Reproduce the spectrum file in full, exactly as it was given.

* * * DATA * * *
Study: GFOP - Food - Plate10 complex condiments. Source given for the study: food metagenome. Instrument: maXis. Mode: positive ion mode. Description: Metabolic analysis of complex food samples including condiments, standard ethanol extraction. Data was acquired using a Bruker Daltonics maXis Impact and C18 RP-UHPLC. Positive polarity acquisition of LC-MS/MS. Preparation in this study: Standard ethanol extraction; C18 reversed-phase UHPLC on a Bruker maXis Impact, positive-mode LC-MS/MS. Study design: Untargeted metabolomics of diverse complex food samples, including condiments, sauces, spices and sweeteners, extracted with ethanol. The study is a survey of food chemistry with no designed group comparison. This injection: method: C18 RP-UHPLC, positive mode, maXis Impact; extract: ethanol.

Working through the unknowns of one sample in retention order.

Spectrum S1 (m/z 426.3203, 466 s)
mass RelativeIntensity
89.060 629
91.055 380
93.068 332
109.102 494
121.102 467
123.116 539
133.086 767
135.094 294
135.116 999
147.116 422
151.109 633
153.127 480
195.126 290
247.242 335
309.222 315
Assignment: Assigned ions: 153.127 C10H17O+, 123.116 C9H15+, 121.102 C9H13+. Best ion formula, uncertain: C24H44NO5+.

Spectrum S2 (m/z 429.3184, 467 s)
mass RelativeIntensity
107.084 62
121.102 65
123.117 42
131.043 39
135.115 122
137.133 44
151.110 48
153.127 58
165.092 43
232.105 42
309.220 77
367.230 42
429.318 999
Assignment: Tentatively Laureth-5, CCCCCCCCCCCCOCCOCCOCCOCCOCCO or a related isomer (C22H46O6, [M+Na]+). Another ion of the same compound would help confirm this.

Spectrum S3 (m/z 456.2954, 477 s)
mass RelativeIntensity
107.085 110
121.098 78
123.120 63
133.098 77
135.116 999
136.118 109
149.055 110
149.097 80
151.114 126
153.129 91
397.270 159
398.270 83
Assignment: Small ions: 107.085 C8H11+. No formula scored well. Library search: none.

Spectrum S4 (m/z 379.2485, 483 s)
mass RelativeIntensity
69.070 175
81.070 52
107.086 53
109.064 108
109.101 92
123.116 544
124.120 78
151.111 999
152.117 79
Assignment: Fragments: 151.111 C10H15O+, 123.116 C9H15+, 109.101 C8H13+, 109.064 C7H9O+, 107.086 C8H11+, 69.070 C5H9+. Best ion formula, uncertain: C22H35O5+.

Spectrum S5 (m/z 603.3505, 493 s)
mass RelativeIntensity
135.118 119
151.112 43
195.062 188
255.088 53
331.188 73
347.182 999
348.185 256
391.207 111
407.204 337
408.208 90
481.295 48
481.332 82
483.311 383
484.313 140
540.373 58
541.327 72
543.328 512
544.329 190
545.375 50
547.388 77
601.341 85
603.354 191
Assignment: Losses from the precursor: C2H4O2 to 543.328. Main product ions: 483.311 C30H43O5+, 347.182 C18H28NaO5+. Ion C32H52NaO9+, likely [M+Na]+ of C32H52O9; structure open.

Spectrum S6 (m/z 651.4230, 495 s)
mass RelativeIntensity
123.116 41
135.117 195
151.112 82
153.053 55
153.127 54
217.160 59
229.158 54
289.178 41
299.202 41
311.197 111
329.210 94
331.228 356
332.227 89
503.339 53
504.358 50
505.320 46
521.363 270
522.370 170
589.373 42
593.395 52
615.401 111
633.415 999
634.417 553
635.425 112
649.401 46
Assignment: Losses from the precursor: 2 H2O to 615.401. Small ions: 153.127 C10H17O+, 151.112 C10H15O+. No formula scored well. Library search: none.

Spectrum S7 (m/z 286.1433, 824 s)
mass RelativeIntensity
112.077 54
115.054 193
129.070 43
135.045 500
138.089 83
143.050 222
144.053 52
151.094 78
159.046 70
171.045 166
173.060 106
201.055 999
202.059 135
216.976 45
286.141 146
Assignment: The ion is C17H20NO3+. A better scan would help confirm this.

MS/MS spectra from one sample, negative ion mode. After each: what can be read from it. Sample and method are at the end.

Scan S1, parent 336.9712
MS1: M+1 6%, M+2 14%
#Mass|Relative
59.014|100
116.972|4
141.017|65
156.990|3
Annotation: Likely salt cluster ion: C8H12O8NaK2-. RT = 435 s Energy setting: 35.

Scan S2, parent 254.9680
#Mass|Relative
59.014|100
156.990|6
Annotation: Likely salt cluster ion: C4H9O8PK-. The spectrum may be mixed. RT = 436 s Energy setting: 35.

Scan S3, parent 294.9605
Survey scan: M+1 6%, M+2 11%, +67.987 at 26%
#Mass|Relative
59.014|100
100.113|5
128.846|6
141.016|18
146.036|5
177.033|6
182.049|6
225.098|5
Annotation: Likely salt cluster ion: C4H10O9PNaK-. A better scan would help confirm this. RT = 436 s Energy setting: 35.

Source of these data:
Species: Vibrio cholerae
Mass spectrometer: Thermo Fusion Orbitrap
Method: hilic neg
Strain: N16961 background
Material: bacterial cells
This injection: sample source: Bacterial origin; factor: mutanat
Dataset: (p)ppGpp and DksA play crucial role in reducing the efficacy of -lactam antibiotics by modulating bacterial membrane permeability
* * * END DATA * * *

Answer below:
Study: GFOP - Food - Plate10 complex condiments. Source given for the study: food metagenome. Instrument: maXis. Mode: positive ion mode. Description: Metabolic analysis of complex food samples including condiments, standard ethanol extraction. Data was acquired using a Bruker Daltonics maXis Impact and C18 RP-UHPLC. Positive polarity acquisition of LC-MS/MS. Preparation in this study: Standard ethanol extraction; C18 reversed-phase UHPLC on a Bruker maXis Impact, positive-mode LC-MS/MS. Study design: Untargeted metabolomics of diverse complex food samples, including condiments, sauces, spices and sweeteners, extracted with ethanol. The study is a survey of food chemistry with no designed group comparison. This injection: method: C18 RP-UHPLC, positive mode, maXis Impact; extract: ethanol.

Working through the unknowns of one sample in retention order.

Spectrum S1 (m/z 426.3203, 466 s)
mass RelativeIntensity
89.060 629
91.055 380
93.068 332
109.102 494
121.102 467
123.116 539
133.086 767
135.094 294
135.116 999
147.116 422
151.109 633
153.127 480
195.126 290
247.242 335
309.222 315
Assignment: Assigned ions: 153.127 C10H17O+, 123.116 C9H15+, 121.102 C9H13+. Best ion formula, uncertain: C24H44NO5+.

Spectrum S2 (m/z 429.3184, 467 s)
mass RelativeIntensity
107.084 62
121.102 65
123.117 42
131.043 39
135.115 122
137.133 44
151.110 48
153.127 58
165.092 43
232.105 42
309.220 77
367.230 42
429.318 999
Assignment: Tentatively Laureth-5, CCCCCCCCCCCCOCCOCCOCCOCCOCCO or a related isomer (C22H46O6, [M+Na]+). Another ion of the same compound would help confirm this.

Spectrum S3 (m/z 456.2954, 477 s)
mass RelativeIntensity
107.085 110
121.098 78
123.120 63
133.098 77
135.116 999
136.118 109
149.055 110
149.097 80
151.114 126
153.129 91
397.270 159
398.270 83
Assignment: Small ions: 107.085 C8H11+. No formula scored well. Library search: none.

Spectrum S4 (m/z 379.2485, 483 s)
mass RelativeIntensity
69.070 175
81.070 52
107.086 53
109.064 108
109.101 92
123.116 544
124.120 78
151.111 999
152.117 79
Assignment: Fragments: 151.111 C10H15O+, 123.116 C9H15+, 109.101 C8H13+, 109.064 C7H9O+, 107.086 C8H11+, 69.070 C5H9+. Best ion formula, uncertain: C22H35O5+.

Spectrum S5 (m/z 603.3505, 493 s)
mass RelativeIntensity
135.118 119
151.112 43
195.062 188
255.088 53
331.188 73
347.182 999
348.185 256
391.207 111
407.204 337
408.208 90
481.295 48
481.332 82
483.311 383
484.313 140
540.373 58
541.327 72
543.328 512
544.329 190
545.375 50
547.388 77
601.341 85
603.354 191
Assignment: Losses from the precursor: C2H4O2 to 543.328. Main product ions: 483.311 C30H43O5+, 347.182 C18H28NaO5+. Ion C32H52NaO9+, likely [M+Na]+ of C32H52O9; structure open.

Spectrum S6 (m/z 651.4230, 495 s)
mass RelativeIntensity
123.116 41
135.117 195
151.112 82
153.053 55
153.127 54
217.160 59
229.158 54
289.178 41
299.202 41
311.197 111
329.210 94
331.228 356
332.227 89
503.339 53
504.358 50
505.320 46
521.363 270
522.370 170
589.373 42
593.395 52
615.401 111
633.415 999
634.417 553
635.425 112
649.401 46
Assignment: Losses from the precursor: 2 H2O to 615.401. Small ions: 153.127 C10H17O+, 151.112 C10H15O+. No formula scored well. Library search: none.

Spectrum S7 (m/z 286.1433, 824 s)
mass RelativeIntensity
112.077 54
115.054 193
129.070 43
135.045 500
138.089 83
143.050 222
144.053 52
151.094 78
159.046 70
171.045 166
173.060 106
201.055 999
202.059 135
216.976 45
286.141 146
Assignment: The ion is C17H20NO3+. A better scan would help confirm this.

MS/MS spectra from one sample, negative ion mode. After each: what can be read from it. Sample and method are at the end.

Scan S1, parent 336.9712
MS1: M+1 6%, M+2 14%
#Mass|Relative
59.014|100
116.972|4
141.017|65
156.990|3
Annotation: Likely salt cluster ion: C8H12O8NaK2-. RT = 435 s Energy setting: 35.

Scan S2, parent 254.9680
#Mass|Relative
59.014|100
156.990|6
Annotation: Likely salt cluster ion: C4H9O8PK-. The spectrum may be mixed. RT = 436 s Energy setting: 35.

Scan S3, parent 294.9605
Survey scan: M+1 6%, M+2 11%, +67.987 at 26%
#Mass|Relative
59.014|100
100.113|5
128.846|6
141.016|18
146.036|5
177.033|6
182.049|6
225.098|5
Annotation: Likely salt cluster ion: C4H10O9PNaK-. A better scan would help confirm this. RT = 436 s Energy setting: 35.

Source of these data:
Species: Vibrio cholerae
Mass spectrometer: Thermo Fusion Orbitrap
Method: hilic neg
Strain: N16961 background
Material: bacterial cells
This injection: sample source: Bacterial origin; factor: mutanat
Dataset: (p)ppGpp and DksA play crucial role in reducing the efficacy of -lactam antibiotics by modulating bacterial membrane permeability